I’m giving you a lot of scientific nerdism and I apologize. Not at all. That’s why we’re here. I’m just curious. You said if someone were to take metformin it’s 500 milligrams in the morning and 1000 in the evening. Why? Why that not 1000 in the morning and 500 in the evening?
Dr. Michael Roizen: 46:26
You know I don’t know the full data on that, but it probably relates to the nausea and the stomach effects and that if you sleep you don’t have that effect with the 1000. So it does. So we normally start people with 500 for 7 to 30 days and then, if they’re fine, you go to 1000, you go to 1000, 500 in the morning, 500 in the evening, and if that’s fine, then you go 500 in the morning, 1000 in the evening. So that’s the normal way, that most that that a lot of us started, for example, for PCOF, or polycystic ovary syndrome, or for type 2 diabetes, curcumin and the liver. So I know curcumin is, when mixed with black pepper, seems to have a very positive effect, but I so what you’ve mentioned is that black pepper is needed for the curcumin to be absorbed into the body, so you’ve taken. You said a very important thing very casually, Dave, and a lot of the problem in the early studies on curcumin being a benefit or not were that we never got absorption until people learned that you needed to put it with peppering.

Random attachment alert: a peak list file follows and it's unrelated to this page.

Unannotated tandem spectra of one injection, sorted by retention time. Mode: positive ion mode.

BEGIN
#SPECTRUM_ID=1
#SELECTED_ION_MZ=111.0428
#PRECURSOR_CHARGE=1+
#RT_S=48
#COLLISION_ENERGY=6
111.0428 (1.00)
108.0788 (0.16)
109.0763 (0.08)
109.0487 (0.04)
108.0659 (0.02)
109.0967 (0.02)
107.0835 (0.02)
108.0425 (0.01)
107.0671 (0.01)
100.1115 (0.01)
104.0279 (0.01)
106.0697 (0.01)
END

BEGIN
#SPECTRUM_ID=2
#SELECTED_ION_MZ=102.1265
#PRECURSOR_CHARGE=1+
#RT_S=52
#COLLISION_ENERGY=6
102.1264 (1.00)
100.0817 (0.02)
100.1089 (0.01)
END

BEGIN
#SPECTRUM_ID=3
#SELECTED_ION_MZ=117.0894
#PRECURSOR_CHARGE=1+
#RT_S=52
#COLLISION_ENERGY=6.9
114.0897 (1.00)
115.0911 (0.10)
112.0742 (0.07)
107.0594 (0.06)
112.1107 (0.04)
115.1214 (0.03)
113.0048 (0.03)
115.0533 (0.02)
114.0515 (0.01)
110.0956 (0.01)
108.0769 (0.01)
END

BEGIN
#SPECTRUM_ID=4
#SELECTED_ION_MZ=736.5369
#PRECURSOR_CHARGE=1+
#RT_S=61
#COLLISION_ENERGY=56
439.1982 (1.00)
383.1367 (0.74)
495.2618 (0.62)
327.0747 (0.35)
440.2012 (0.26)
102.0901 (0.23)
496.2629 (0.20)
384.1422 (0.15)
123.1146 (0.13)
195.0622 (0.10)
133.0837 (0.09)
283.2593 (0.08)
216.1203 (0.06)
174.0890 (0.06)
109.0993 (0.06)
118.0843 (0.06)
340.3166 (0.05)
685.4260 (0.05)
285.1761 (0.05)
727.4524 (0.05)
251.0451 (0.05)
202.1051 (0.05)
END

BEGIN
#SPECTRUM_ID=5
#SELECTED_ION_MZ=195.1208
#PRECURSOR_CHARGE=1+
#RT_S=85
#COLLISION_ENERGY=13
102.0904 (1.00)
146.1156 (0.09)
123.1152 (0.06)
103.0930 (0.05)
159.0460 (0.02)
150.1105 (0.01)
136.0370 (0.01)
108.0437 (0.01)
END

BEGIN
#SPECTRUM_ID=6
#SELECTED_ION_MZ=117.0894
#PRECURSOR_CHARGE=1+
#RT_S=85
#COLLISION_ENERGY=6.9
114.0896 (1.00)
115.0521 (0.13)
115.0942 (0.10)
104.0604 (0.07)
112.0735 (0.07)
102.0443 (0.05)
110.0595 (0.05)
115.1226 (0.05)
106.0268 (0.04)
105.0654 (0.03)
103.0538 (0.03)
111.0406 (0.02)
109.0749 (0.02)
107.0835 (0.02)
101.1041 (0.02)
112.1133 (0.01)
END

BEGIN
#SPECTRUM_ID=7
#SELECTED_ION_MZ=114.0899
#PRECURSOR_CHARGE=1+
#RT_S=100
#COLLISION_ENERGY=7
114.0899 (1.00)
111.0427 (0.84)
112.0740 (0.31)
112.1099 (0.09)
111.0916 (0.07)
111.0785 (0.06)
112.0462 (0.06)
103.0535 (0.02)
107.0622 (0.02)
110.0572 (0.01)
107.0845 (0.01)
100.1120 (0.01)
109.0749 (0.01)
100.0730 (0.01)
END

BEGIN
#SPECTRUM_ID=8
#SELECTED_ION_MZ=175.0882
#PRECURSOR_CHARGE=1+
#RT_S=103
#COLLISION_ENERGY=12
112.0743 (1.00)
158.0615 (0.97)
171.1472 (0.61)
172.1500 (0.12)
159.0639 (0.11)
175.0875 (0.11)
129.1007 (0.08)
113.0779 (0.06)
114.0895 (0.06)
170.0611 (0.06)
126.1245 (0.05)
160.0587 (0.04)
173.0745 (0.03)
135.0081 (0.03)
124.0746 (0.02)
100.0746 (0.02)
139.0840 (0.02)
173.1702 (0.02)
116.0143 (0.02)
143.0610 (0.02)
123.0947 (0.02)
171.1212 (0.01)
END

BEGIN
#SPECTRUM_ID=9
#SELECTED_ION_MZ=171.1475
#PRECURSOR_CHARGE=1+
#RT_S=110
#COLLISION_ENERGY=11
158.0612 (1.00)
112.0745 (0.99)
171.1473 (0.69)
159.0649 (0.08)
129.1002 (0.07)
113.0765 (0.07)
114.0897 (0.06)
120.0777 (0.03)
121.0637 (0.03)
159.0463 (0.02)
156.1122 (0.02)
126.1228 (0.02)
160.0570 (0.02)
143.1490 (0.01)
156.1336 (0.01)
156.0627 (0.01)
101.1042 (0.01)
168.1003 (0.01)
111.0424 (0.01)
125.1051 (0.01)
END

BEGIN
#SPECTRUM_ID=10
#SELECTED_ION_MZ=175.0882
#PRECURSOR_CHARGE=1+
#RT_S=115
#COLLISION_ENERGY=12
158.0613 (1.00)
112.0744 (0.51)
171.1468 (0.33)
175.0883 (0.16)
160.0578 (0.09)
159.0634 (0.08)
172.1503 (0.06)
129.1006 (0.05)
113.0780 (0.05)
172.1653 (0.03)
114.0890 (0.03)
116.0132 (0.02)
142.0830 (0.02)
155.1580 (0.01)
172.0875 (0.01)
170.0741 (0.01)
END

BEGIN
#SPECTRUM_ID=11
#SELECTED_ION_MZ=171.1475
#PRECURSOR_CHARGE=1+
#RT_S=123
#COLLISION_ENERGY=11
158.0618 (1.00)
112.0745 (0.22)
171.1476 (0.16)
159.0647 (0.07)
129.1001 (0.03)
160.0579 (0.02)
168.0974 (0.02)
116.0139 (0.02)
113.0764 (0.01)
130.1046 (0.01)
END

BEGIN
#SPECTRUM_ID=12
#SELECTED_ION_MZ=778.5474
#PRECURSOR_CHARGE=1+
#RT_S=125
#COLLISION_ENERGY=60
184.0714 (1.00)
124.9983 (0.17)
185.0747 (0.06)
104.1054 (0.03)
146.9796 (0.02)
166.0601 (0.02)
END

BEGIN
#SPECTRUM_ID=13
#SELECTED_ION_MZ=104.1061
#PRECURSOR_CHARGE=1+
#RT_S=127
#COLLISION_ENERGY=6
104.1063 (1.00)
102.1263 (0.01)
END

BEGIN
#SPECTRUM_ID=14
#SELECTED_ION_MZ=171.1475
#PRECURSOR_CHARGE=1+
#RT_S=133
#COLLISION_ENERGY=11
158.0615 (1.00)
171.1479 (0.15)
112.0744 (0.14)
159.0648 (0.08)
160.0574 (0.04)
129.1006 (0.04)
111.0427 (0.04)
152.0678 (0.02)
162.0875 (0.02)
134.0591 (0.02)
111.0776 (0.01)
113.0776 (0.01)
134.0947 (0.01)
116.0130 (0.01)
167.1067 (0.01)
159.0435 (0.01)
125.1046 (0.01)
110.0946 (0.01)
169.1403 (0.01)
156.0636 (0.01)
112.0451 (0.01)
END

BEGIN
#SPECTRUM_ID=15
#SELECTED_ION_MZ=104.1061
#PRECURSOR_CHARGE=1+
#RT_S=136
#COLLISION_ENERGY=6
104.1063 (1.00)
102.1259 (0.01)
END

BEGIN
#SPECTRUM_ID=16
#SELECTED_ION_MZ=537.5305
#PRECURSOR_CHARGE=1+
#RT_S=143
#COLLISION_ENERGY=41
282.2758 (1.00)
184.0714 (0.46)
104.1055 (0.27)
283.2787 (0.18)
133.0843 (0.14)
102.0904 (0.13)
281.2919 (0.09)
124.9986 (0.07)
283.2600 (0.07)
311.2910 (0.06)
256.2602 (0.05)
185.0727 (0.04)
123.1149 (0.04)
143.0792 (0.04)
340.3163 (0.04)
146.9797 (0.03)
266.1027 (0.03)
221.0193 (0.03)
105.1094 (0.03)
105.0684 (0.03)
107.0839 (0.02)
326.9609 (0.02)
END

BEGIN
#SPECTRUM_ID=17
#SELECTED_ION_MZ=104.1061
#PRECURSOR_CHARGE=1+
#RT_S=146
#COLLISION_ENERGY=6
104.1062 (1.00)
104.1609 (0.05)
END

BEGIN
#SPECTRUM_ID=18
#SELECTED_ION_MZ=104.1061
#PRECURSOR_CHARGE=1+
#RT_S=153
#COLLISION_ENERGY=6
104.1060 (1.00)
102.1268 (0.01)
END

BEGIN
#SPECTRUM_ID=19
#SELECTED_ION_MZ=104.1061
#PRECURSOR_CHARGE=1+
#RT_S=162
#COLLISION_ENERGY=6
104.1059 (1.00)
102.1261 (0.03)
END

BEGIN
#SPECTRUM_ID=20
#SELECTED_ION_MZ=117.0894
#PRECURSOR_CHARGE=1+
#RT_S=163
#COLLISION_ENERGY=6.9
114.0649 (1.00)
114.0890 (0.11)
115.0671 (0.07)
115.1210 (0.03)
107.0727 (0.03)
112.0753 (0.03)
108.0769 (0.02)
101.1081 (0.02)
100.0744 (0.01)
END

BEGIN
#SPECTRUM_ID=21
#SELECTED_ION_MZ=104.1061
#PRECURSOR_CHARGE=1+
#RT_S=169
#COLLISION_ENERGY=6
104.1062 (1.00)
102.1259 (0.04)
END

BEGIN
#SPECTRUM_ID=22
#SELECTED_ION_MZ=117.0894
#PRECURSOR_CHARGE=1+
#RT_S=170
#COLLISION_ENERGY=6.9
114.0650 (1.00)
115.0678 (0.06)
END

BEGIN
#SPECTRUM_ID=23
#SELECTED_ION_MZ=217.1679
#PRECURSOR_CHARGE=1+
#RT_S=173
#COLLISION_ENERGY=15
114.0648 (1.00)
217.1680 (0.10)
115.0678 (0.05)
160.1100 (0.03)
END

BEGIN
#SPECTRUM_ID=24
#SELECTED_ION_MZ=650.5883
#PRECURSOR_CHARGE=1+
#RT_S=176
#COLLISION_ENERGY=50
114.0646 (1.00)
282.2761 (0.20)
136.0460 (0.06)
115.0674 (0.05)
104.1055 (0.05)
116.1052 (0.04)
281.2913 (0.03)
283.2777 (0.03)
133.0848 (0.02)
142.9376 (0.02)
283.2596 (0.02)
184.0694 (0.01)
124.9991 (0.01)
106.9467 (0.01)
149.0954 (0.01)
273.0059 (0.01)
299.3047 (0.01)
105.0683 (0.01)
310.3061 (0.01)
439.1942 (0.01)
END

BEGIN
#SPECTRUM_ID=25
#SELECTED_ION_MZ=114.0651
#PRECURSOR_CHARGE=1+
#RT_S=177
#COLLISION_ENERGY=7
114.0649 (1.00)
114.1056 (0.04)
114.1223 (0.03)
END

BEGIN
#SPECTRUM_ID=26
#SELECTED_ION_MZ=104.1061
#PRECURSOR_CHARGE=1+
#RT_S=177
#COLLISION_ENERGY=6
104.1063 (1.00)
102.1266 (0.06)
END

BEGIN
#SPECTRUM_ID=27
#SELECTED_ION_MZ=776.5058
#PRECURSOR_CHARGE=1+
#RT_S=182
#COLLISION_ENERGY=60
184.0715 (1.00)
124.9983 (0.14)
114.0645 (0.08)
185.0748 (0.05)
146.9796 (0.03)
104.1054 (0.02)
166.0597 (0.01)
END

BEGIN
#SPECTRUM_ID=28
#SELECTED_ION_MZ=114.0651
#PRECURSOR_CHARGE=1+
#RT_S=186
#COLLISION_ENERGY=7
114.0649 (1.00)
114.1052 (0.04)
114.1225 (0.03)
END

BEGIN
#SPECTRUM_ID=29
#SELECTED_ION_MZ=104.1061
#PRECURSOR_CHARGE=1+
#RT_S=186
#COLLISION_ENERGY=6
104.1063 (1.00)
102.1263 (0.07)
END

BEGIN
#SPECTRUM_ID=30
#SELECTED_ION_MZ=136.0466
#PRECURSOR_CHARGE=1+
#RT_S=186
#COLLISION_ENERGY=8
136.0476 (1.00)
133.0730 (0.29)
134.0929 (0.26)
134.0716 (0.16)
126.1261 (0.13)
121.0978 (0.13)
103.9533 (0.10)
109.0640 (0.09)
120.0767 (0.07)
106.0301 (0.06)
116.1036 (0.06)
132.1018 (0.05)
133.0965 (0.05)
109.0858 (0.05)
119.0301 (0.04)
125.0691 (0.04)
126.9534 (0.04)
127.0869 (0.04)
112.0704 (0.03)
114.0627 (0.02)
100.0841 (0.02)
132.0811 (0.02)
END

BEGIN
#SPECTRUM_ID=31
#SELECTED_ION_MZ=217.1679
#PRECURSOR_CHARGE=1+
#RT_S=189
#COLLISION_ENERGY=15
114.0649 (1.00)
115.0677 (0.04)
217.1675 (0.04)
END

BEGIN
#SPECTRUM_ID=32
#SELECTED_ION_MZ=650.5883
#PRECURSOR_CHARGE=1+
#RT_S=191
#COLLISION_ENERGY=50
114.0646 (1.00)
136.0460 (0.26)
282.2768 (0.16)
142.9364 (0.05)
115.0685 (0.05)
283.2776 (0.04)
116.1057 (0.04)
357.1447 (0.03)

And are you seeing any negative effects on liver function from curcumin?
Dr. Michael Roizen: 47:50
You see in. I believe, and I have no good data on this, but remember, it’s a supplement and I believe that some of the adverse effects reported from it on the liver are due to contamination in the way it’s prepared We’ve used. You know the data are best with a supplement that I have no stock in, no vested interest in. It’s sold, I think, at Walmart, called Theracurman. It was developed in Japan. It’s a little more expensive but it’s much pure and we don’t see you do see some adverse effects headaches, problems sleeping in some people who take it Usually. We haven’t seen a significant increase in liver dysfunction with it. So my own belief on curcumin is that it is the contaminants with it, not the actual curcumin. Now I tried to cook with it. I don’t know if you know, curcumin turns everything yellow.
My wife hates that, by the way.
Dr. Michael Roizen: 49:16